(a) in failing to fix a non-parole period longer than the standard non-parole period of 20 years;
(b) in finding “exceptional circumstances” existed such as to justify fixing a non-parole period shorter than the standard period of 20 years; and
(c) in finding that Malyschko did not intend to keep any of the $15,000 in cash given to him by Ms Buttery.
 Christopher Malyschko has also appealed against his sentence on the ground that the non-parole period of 18 years is manifestly excessive in all of the circumstances of the case.
(a) The Crown Appeal
(b) Failure to fix a non-parole period greater than 20 years
 Section 53(1) of the Sentencing Act provides that where a court sentences an offender to be imprisoned for life, as was the case here, the court must fix a period during which the offender is not eligible to be released on parole unless it considers that the nature of the offence, the past history of the offender or the circumstances of the particular case make the fixing of such a period inappropriate.
 Section 53A(1) provides that (subject to this section), where a court sentences an offender to be imprisoned for life for the crime of murder, the court must fix under s 53(1) a standard non-parole period of 20 years (or if any of the circumstances in subsection (3) apply a non-parole period of 25 years). It is common ground that none of the circumstances in s 53A(3) apply.
 Section 53A(4) provides that the sentencing court may fix a non-parole period that is longer than 20 years if satisfied that, because of any objective or subjective factors affecting the relative seriousness of the offence, a longer non-parole period is warranted.
 Counsel for the Crown relied on s 53A(2) of the Sentencing Act which provides that the standard non-parole period of 20 years referred to in subsection (1)(a) represents the non-parole period for an offence in the middle of the range of objective seriousness for offences to which the standard non-parole period applies. The Crown contended that the objective and subjective factors applicable to Mr Malyschko and to the crime he committed, both singularly and in combination, take this offence above the mid-range of objective seriousness for the crime of murder and justify the fixing of a non-parole period greater than 20 years.
 In support of this conclusion, the Crown contended that the sentencing discretion failed in two ways. First, it was contended that his Honour failed to give full weight to the objective seriousness of the offence. The particular factors identified by the Crown were:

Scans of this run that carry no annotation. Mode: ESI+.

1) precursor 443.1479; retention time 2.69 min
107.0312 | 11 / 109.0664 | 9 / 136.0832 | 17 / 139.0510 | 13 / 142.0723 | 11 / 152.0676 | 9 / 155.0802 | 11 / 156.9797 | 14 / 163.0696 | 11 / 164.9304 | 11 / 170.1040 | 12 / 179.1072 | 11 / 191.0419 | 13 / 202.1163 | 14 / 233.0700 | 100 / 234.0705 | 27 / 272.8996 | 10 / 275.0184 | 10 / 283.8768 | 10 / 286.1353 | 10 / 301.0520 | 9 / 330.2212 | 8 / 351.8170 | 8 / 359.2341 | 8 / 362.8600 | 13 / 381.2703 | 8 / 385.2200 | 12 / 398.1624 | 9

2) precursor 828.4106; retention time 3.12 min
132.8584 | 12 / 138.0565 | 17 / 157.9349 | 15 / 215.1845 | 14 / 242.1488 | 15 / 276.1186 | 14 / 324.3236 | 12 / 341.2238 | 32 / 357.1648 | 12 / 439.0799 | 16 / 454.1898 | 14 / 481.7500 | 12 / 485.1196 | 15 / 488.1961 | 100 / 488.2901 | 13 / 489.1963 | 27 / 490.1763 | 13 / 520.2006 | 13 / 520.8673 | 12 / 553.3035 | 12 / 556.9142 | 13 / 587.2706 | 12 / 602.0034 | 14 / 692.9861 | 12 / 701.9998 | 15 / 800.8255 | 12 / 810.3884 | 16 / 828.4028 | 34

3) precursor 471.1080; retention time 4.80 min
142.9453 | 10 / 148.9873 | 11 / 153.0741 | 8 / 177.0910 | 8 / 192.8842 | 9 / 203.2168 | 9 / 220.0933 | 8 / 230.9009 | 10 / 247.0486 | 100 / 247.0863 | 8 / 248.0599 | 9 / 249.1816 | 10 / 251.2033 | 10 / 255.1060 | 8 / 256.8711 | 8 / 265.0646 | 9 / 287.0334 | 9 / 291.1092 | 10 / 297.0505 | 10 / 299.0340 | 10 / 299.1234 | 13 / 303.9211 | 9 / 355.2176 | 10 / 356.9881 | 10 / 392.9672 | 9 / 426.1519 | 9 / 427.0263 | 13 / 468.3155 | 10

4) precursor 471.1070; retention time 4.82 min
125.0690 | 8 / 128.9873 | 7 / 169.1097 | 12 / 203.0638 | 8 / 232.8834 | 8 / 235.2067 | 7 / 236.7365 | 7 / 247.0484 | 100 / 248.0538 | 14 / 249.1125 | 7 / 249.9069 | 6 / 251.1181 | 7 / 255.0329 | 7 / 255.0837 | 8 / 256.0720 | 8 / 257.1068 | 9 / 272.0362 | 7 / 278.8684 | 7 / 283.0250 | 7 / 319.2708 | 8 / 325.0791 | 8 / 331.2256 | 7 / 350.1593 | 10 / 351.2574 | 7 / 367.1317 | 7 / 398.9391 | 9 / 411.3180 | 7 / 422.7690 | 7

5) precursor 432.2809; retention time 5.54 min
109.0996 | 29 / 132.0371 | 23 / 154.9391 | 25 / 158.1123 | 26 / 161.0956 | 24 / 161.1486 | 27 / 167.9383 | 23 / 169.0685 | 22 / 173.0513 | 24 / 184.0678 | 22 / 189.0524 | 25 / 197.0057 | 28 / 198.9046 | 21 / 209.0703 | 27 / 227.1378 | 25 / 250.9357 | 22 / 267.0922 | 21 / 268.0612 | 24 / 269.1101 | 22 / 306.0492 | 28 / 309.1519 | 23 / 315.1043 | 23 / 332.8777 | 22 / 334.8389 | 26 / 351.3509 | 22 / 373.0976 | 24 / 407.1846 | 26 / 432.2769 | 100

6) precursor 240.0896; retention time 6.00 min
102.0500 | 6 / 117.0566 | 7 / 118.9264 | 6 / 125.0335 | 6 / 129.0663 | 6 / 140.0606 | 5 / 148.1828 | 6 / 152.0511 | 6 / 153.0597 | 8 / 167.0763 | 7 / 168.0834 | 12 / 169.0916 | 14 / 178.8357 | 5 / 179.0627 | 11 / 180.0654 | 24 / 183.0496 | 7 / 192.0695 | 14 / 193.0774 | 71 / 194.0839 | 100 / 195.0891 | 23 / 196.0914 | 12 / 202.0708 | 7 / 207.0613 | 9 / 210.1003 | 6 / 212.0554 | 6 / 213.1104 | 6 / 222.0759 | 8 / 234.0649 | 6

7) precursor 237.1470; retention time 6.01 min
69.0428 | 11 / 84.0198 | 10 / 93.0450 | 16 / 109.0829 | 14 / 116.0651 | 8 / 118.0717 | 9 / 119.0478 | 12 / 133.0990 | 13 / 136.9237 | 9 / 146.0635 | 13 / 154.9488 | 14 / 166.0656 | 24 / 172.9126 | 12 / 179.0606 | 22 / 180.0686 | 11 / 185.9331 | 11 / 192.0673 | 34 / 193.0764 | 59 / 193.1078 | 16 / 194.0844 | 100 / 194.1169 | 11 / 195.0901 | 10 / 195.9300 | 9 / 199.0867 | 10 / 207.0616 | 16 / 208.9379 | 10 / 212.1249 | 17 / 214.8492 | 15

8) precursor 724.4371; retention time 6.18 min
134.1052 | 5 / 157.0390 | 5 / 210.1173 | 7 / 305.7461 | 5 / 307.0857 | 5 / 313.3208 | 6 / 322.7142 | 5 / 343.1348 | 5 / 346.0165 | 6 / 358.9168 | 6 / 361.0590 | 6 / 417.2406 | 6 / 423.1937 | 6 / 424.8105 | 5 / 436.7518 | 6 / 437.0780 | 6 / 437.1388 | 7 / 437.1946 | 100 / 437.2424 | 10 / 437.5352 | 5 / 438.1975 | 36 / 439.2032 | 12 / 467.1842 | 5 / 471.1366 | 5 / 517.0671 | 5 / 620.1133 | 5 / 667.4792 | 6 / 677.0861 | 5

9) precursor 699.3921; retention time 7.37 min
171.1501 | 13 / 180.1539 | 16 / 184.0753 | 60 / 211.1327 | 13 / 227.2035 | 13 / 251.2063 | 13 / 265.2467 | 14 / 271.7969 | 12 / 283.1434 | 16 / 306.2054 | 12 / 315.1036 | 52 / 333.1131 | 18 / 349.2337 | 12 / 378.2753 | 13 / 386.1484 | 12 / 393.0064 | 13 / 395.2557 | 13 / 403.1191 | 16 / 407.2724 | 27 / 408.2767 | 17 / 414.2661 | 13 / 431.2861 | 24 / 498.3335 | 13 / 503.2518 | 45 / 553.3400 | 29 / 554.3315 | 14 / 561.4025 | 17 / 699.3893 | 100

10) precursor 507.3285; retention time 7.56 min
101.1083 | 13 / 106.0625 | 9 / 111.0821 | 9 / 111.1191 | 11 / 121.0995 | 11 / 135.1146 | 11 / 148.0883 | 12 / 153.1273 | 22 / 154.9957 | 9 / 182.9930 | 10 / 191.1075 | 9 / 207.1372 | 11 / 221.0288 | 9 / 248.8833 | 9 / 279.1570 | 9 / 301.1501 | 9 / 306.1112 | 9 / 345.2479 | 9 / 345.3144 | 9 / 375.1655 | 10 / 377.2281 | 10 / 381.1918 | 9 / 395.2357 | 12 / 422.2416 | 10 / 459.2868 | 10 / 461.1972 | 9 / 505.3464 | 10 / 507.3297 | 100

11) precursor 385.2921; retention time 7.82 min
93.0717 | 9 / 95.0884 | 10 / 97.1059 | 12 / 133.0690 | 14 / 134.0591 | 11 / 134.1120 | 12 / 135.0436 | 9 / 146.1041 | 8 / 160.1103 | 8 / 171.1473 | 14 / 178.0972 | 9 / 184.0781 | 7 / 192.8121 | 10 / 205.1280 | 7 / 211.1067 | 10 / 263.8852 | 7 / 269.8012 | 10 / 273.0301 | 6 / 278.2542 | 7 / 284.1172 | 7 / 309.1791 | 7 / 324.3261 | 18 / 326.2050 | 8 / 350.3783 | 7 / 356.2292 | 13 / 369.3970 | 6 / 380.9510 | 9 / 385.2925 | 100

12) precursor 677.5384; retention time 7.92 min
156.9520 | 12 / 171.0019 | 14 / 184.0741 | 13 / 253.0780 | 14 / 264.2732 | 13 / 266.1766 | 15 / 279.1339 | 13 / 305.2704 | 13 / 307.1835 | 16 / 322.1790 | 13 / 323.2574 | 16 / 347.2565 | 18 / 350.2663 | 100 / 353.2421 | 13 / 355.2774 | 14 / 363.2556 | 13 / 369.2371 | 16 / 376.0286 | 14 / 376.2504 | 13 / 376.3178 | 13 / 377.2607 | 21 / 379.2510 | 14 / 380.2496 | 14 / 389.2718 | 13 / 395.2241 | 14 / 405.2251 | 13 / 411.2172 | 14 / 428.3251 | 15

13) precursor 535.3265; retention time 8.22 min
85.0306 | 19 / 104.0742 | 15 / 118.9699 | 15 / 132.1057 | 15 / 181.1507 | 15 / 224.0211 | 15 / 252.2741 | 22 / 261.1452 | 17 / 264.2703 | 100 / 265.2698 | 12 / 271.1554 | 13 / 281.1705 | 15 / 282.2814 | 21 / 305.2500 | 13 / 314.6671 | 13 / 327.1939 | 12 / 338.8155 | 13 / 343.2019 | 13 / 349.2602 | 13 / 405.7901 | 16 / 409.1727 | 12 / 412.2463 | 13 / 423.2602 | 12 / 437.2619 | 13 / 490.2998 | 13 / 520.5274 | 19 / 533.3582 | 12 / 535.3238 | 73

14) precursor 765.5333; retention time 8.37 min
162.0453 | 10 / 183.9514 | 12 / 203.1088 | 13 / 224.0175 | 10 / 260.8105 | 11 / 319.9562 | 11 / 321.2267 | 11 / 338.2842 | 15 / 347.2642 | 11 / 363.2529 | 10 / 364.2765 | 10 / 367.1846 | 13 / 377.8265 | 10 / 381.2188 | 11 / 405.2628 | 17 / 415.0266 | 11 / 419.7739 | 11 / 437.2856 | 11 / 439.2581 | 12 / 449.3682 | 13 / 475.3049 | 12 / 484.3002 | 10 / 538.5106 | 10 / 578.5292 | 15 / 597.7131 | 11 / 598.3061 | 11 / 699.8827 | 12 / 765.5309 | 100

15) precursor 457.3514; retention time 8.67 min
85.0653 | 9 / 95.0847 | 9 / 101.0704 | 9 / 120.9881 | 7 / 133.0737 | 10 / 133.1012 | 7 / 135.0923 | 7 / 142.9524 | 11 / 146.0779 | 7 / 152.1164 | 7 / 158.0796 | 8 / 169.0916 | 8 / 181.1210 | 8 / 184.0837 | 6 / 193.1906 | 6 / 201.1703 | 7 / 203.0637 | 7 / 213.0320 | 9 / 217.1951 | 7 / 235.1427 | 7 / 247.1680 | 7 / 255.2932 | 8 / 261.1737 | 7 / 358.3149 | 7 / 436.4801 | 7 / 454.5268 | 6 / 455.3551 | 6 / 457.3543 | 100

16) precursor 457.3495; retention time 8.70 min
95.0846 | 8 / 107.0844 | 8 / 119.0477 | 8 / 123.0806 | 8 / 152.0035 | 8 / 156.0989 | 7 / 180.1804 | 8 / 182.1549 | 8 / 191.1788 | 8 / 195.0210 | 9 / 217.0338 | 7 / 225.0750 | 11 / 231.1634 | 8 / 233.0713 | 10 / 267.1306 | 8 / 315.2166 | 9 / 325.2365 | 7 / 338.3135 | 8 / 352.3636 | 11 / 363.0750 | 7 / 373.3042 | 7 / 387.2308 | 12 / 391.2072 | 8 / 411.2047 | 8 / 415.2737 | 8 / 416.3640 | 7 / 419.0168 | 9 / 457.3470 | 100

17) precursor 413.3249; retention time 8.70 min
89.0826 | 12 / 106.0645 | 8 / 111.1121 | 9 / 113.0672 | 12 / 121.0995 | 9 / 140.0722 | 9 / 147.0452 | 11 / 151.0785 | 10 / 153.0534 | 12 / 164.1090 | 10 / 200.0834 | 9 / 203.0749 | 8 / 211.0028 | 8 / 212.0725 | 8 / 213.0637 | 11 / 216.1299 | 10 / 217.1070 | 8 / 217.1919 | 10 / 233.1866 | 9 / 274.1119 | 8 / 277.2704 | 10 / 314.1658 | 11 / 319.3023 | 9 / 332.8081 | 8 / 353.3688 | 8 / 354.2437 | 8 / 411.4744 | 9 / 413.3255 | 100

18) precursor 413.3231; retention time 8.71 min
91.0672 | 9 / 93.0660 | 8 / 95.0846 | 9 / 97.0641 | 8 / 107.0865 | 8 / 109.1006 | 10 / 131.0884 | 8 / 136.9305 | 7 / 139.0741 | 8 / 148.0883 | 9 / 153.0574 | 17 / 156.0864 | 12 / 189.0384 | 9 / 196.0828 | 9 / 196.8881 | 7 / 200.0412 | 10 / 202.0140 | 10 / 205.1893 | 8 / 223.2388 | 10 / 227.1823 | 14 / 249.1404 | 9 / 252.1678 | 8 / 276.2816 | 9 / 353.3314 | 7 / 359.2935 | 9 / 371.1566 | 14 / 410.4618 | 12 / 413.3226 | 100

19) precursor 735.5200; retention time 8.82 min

(a) the degree of planning involved, in particular the sustained and elaborate steps taken by Malyschko;
(b) the period of time during which the homicidal intent lasted, which was over a month;
(c) evidence that Malyschko spoke about stabbing Niceforo and watching the life drain out of his eyes;
(d) the evidence which pointed to the conclusion that Malyschko was determined to kill Niceforo “come hell or high water”, was not going to allow the charges against Niceforo to proceed through the courts and did not even consider speaking to Niceforo’s brother, a wealthy and influential person who was trusted by Malyschko.
 It cannot be said that the sentencing judge failed to take these matters into account.
(a) His Honour referred specifically to the degree of planning involved. Counsel for the Crown acknowledged this but submitted that he did so “without illustrating the sustained and elaborate steps taken by [Malyschko] by any reference to the evidence.” That is simply not correct. His Honour said:
I therefore find that there are exceptional circumstances warranting a non-parole period of less than 20 years. Nevertheless this was still a very serious crime. As the Crown submitted there was a lot of planning involved. You were the one who did the planning, bought the rope, the gloves, and the shower caps, decided which weapons were to be used, and plainly you intended to kill the deceased, and harboured this intent for some weeks before the killing took place.
It was you who involved Halfpenny and Grieve. It was you who paid the money to them from the funds provided by your mother. Despite the mitigating factors which I have mentioned, there must be a lengthy term of imprisonment, and it must not be forgotten that the jury rejected the defence of provocation, presumably because the jury was satisfied beyond reasonable doubt that you did not lose control by reason of the provocation, and I so find.
(b) In the same passage his Honour referred to and took into account the extended time during which the homicidal intent lasted.
(c) A sentencing judge is not required to refer to every piece of evidence in the trial – particularly a lengthy trial such as this. The fact that his Honour did not refer specifically to the evidence of the conversation in which Malyschko spoke of watching the life drain out of Niceforo’s eyes, or the other evidence referred to by Crown counsel in submissions, does not mean that he did not take into account all of the relevant circumstances. Read as a whole, his Honour’s sentencing remarks paint a fair and balanced picture taking into account both aggravating and mitigating circumstances.
 The Crown also submitted that his Honour placed undue weight on subjective factors said to decrease the seriousness of the offence. The sentencing judge rejected the Crown’s submission that a non-parole period longer than 20 years was warranted in the following terms:
To begin with, I reject the submission of the Crown that the objective and subjective factors warrant a non-parole period higher than 20 years. There are no subjective factors supporting this argument. The Crown’s argument rested solely on the objective circumstances of the killing, the degree of planning involved, the period of time during which the homicidal intent lasted, the vicious and brutal nature of the killing, the extent to which you involved others, and the fact that the killing took place in the victim’s own home.